My watch list
my.bionity.com  
Login  

Hamman-Rich syndrome



HR syndrome
Classification & external resources
ICD-10 J84.1
ICD-9 516.3
OMIM 178500
DiseasesDB 4815

Hamman-Rich syndrome (also known as acute interstitial pneumonia) is a rare, severe lung disease which usually affects otherwise healthy individuals.

As of 2005, there is no known cause or treatment.

HR syndrome is often categorized as both an interstitial lung disease and a form of acute respiratory distress syndrome (ARDS).

Additional recommended knowledge

Contents

Symptoms

The most common symptoms of Hamman-Rich syndrome are cough, fever, and difficulties breathing. These often occur over a period of one to two weeks before medical attention is sought. Difficulties breathing can quickly progress to an inability to breathe without support (respiratory failure).

Hamman-Rich syndrome typically progresses rapidly, with hospitalization and mechanical ventilation often required only days to weeks after initial symptoms of cough, fever, and difficulties breathing develop.

Diagnosis

Rapid progression from initial symptoms to respiratory failure is a key feature of Hamman-Rich syndrome. An x-ray which shows ARDS is necessary for diagnosis (fluid in the small air sacs (alveoli) in both lungs). In addition, a biopsy of the lung which shows organizing diffuse alveolar damage is required for diagnosis. Other diagnostic tests are useful excluding other similar condition, but history, x-ray, and biopsy are necessary. These other tests may include basic blood work, blood cultures, and bronchoalveolar lavage.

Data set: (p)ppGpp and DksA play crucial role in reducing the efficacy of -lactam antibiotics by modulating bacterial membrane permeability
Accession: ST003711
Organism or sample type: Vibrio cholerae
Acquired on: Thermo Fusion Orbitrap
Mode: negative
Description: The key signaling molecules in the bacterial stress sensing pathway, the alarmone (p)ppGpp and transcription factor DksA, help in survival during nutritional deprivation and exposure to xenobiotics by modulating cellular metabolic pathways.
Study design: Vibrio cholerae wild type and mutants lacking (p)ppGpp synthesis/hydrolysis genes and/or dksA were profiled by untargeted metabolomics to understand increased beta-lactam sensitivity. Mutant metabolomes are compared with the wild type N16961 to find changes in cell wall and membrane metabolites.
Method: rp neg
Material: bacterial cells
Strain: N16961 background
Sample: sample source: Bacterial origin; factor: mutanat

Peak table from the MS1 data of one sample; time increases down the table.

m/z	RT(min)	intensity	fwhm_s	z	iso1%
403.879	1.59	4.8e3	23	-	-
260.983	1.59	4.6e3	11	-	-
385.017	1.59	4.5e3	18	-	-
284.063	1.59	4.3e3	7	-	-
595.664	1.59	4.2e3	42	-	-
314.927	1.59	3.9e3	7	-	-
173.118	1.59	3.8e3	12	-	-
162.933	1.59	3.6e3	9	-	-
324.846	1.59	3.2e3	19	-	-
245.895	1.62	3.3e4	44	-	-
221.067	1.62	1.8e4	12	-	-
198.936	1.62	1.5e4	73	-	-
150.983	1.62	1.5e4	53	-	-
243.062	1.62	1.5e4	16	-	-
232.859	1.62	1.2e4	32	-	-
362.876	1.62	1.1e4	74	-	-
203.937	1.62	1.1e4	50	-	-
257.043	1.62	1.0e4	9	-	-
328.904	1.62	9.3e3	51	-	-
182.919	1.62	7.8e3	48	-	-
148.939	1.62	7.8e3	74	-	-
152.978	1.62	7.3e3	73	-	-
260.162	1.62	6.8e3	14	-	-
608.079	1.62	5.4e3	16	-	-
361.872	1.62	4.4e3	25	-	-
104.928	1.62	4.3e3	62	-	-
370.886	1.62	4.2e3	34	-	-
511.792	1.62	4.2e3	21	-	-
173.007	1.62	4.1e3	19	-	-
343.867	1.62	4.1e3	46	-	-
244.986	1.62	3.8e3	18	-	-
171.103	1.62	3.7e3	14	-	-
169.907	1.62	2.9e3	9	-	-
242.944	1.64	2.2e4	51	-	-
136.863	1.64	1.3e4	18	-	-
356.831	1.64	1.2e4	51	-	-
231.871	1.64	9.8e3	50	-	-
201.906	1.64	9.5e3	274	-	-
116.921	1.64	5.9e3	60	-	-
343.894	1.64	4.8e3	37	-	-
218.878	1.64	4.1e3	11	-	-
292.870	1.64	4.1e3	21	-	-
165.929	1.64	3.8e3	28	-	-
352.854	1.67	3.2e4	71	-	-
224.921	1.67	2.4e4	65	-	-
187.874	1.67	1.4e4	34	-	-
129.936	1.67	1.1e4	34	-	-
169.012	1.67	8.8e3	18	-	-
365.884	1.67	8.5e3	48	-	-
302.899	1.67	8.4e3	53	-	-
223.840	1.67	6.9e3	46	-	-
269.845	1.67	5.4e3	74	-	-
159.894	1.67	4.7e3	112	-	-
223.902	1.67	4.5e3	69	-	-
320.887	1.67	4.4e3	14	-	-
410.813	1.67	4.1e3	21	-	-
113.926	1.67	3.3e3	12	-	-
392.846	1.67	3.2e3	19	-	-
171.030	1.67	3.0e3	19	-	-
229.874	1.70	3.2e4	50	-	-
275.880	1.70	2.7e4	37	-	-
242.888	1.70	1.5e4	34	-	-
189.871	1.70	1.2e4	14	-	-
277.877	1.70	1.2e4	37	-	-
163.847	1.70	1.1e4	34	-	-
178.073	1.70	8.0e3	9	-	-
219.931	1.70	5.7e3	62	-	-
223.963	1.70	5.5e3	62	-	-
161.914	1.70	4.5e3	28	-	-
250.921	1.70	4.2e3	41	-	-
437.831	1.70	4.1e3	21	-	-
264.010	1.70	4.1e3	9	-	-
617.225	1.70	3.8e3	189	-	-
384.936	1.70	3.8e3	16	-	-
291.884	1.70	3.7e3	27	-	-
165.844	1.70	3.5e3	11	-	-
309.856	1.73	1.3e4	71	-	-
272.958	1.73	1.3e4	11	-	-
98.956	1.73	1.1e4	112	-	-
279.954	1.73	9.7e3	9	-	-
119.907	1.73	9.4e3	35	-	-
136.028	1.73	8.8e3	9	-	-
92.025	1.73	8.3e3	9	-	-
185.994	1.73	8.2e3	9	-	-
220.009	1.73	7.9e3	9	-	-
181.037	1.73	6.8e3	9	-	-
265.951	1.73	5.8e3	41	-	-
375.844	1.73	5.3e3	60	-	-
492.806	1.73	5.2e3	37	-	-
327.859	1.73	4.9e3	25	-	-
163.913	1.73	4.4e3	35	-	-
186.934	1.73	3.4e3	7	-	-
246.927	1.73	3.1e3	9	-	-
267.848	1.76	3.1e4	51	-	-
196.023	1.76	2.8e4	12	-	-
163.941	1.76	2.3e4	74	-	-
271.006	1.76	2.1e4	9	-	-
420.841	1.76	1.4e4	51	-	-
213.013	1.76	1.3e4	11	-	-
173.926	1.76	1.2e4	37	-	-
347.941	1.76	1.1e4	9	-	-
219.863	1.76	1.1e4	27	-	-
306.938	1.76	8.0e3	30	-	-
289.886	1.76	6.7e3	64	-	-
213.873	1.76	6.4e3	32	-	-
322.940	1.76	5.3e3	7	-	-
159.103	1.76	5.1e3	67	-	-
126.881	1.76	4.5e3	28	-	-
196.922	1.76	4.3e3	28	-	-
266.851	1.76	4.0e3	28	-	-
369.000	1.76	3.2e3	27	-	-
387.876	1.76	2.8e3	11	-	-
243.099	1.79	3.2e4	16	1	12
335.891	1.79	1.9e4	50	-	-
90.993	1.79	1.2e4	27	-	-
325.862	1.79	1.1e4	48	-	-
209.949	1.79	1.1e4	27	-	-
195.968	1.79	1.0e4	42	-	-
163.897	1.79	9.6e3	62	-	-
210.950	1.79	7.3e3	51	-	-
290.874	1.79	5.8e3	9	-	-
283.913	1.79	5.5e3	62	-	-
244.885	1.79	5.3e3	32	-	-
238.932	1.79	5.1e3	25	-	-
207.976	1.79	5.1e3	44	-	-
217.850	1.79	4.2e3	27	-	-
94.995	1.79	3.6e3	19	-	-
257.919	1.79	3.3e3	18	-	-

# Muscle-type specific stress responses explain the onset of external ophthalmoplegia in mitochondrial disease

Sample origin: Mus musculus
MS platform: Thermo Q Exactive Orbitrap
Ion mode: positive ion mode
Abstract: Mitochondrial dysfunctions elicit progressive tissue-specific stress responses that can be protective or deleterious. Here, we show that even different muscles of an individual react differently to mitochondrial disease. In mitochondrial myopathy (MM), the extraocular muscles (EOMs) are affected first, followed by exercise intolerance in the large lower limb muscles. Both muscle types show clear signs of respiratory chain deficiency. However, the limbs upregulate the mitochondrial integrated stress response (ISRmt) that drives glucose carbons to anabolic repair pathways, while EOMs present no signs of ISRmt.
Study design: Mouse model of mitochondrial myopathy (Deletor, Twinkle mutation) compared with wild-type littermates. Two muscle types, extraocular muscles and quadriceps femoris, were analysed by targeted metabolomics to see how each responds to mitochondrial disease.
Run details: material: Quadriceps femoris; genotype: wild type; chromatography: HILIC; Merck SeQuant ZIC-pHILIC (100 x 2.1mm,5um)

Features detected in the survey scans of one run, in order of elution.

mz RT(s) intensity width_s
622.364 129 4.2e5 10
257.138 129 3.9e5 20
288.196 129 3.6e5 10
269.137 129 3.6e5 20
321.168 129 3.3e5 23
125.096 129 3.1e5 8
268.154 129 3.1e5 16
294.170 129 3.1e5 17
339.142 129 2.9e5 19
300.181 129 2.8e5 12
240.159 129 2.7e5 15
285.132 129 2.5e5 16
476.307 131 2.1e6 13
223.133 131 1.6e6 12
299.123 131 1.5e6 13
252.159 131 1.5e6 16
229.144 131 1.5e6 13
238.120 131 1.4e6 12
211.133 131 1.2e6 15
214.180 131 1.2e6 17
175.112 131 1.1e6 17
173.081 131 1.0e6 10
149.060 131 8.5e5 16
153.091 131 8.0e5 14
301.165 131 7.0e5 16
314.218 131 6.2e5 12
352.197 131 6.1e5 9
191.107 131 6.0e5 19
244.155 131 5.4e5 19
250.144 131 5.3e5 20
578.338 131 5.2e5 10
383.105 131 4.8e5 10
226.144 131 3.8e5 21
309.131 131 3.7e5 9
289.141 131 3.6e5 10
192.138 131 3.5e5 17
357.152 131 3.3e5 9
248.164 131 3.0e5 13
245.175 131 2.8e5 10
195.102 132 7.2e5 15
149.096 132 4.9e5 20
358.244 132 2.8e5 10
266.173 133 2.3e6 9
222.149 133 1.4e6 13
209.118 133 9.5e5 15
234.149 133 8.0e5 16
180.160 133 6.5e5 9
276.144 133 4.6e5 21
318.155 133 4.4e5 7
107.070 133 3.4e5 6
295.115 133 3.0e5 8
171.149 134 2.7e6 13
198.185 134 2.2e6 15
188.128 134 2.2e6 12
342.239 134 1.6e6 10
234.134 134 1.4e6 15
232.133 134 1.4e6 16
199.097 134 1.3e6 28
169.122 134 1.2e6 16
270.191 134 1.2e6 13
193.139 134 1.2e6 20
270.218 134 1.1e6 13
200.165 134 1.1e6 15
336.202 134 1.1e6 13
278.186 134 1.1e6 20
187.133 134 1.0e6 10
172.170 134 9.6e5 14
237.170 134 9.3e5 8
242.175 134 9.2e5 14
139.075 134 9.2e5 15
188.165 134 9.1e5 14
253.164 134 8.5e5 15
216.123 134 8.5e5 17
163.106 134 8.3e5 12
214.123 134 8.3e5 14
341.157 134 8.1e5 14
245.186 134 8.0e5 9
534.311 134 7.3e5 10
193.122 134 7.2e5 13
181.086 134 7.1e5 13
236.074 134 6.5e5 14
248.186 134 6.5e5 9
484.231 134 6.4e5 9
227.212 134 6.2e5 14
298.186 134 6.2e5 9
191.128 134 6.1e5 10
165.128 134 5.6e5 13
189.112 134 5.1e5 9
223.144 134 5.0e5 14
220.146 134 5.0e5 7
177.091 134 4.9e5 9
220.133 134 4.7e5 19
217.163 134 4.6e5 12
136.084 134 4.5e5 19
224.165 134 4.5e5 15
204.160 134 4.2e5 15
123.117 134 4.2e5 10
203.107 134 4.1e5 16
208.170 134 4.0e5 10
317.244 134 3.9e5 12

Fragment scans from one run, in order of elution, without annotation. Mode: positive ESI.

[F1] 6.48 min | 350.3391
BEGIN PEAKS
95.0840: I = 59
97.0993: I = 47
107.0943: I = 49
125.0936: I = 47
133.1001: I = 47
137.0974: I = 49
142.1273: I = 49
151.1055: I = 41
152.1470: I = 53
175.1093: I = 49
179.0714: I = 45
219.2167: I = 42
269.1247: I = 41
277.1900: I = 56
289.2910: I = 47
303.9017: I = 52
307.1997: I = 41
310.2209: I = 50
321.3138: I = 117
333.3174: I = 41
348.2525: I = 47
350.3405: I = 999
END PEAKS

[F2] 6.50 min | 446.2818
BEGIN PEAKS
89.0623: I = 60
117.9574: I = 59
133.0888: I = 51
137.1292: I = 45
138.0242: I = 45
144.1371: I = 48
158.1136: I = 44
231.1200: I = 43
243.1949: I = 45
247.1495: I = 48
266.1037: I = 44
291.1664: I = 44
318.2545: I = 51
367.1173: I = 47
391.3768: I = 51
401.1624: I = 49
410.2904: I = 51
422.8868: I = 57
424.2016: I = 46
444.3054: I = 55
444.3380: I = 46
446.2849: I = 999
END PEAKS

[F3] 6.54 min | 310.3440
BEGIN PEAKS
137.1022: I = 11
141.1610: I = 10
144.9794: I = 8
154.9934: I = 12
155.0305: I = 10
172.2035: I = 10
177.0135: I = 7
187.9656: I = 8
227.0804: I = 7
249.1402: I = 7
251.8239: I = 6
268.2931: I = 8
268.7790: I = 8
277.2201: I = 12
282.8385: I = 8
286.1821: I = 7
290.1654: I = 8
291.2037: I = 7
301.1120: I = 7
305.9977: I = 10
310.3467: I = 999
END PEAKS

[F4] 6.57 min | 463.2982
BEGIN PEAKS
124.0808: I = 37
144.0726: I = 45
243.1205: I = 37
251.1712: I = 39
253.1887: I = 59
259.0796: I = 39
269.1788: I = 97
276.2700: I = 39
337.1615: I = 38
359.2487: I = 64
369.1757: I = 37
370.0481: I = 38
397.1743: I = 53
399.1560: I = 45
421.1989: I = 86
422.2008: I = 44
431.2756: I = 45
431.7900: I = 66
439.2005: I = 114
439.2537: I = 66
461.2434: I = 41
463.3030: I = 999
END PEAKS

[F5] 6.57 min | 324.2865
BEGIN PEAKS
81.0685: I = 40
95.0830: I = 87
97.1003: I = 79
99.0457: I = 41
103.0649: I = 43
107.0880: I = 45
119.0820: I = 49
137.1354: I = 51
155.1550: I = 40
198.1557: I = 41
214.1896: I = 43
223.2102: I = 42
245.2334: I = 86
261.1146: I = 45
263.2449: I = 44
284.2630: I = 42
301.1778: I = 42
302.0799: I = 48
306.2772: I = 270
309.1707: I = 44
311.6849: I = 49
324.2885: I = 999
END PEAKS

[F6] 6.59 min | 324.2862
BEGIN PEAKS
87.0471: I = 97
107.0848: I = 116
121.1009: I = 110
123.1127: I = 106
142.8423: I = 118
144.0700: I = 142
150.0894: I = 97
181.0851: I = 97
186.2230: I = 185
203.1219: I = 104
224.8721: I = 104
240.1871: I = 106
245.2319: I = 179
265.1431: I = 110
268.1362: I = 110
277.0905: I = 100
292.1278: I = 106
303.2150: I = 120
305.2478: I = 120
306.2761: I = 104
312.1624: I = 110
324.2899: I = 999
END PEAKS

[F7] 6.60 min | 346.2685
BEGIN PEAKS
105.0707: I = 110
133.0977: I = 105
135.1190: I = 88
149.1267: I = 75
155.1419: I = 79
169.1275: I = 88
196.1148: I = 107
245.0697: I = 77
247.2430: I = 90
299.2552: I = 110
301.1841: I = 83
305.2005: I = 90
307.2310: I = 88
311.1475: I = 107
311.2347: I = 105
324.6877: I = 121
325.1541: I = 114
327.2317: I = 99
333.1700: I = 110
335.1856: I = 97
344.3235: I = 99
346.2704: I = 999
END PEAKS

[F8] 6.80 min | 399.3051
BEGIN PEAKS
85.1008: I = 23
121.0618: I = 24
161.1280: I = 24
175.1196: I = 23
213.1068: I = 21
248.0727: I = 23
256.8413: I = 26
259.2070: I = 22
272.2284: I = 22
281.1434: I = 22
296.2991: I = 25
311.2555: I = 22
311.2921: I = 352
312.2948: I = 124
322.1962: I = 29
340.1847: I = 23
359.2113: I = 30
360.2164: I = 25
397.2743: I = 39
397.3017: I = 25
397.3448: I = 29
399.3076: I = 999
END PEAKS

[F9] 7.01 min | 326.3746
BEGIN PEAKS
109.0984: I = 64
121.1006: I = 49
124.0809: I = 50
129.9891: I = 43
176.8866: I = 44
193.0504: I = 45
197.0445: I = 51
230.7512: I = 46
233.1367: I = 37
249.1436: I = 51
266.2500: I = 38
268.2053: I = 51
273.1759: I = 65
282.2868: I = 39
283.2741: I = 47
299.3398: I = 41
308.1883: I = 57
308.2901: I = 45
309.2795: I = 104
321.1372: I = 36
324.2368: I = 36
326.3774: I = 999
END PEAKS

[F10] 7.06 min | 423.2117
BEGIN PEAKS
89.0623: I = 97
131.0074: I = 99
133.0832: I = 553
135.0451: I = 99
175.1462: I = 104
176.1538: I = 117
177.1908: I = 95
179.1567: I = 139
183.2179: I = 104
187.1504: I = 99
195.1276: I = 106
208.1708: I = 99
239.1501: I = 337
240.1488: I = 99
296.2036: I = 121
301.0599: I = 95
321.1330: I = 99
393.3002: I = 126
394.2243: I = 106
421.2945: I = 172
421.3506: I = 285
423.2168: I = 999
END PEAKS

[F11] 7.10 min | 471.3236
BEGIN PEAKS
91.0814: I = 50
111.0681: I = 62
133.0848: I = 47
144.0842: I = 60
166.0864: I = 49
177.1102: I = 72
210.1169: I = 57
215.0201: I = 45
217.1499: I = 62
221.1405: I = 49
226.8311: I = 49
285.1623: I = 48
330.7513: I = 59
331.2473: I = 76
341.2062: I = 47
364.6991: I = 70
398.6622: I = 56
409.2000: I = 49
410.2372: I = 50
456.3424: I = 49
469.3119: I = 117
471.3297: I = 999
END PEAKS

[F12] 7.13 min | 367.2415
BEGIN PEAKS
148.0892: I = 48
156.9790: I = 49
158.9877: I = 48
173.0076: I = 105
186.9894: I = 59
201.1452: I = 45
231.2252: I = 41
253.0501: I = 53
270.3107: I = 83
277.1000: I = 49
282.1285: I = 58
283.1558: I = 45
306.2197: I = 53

Treatment

Treatment of HR syndrome is primarily supportive. Management in an intensive care unit is required and the need for mechanical ventilation is common. Therapy with corticosteroids is generally attempted, though their usefulness has not been established as of 2005.

Epidemiology

HR syndrome occurs most frequently among people older than forty years old. It affects men and women equally. There are no known risk factors; in particular, smoking is not associated with increased risk.

Prognosis

Sixty percent of people with HR syndrome will die in the first six months of illness. [1] The mean survival is 1½ months.

However, most people who have one episode do not have a second. People who survive often recover lung function completely.

History

HR syndrome was first described in 1935 by Louis Hamman and Arnold Rich.[2]

References

  1. ^ Bouros, D; Nicholson AC, Polychronopoulos V, du Bois RM (2000). "Acute interstitial pneumonia". European Respiratory Journal 15: 412-418. European Respiratory Society.
  2. ^ Hamman, L; Rich AR (1935). "Fulminating diffuse interstitial fibrosis of the lungs". Transactions of the American Clinical and Climatological Association 51: 154-163. European Respiratory Society.
 
This article is licensed under the GNU Free Documentation License. It uses material from the Wikipedia article "Hamman-Rich_syndrome". A list of authors is available in Wikipedia.
Your browser is not current. Microsoft Internet Explorer 6.0 does not support some functions on Chemie.DE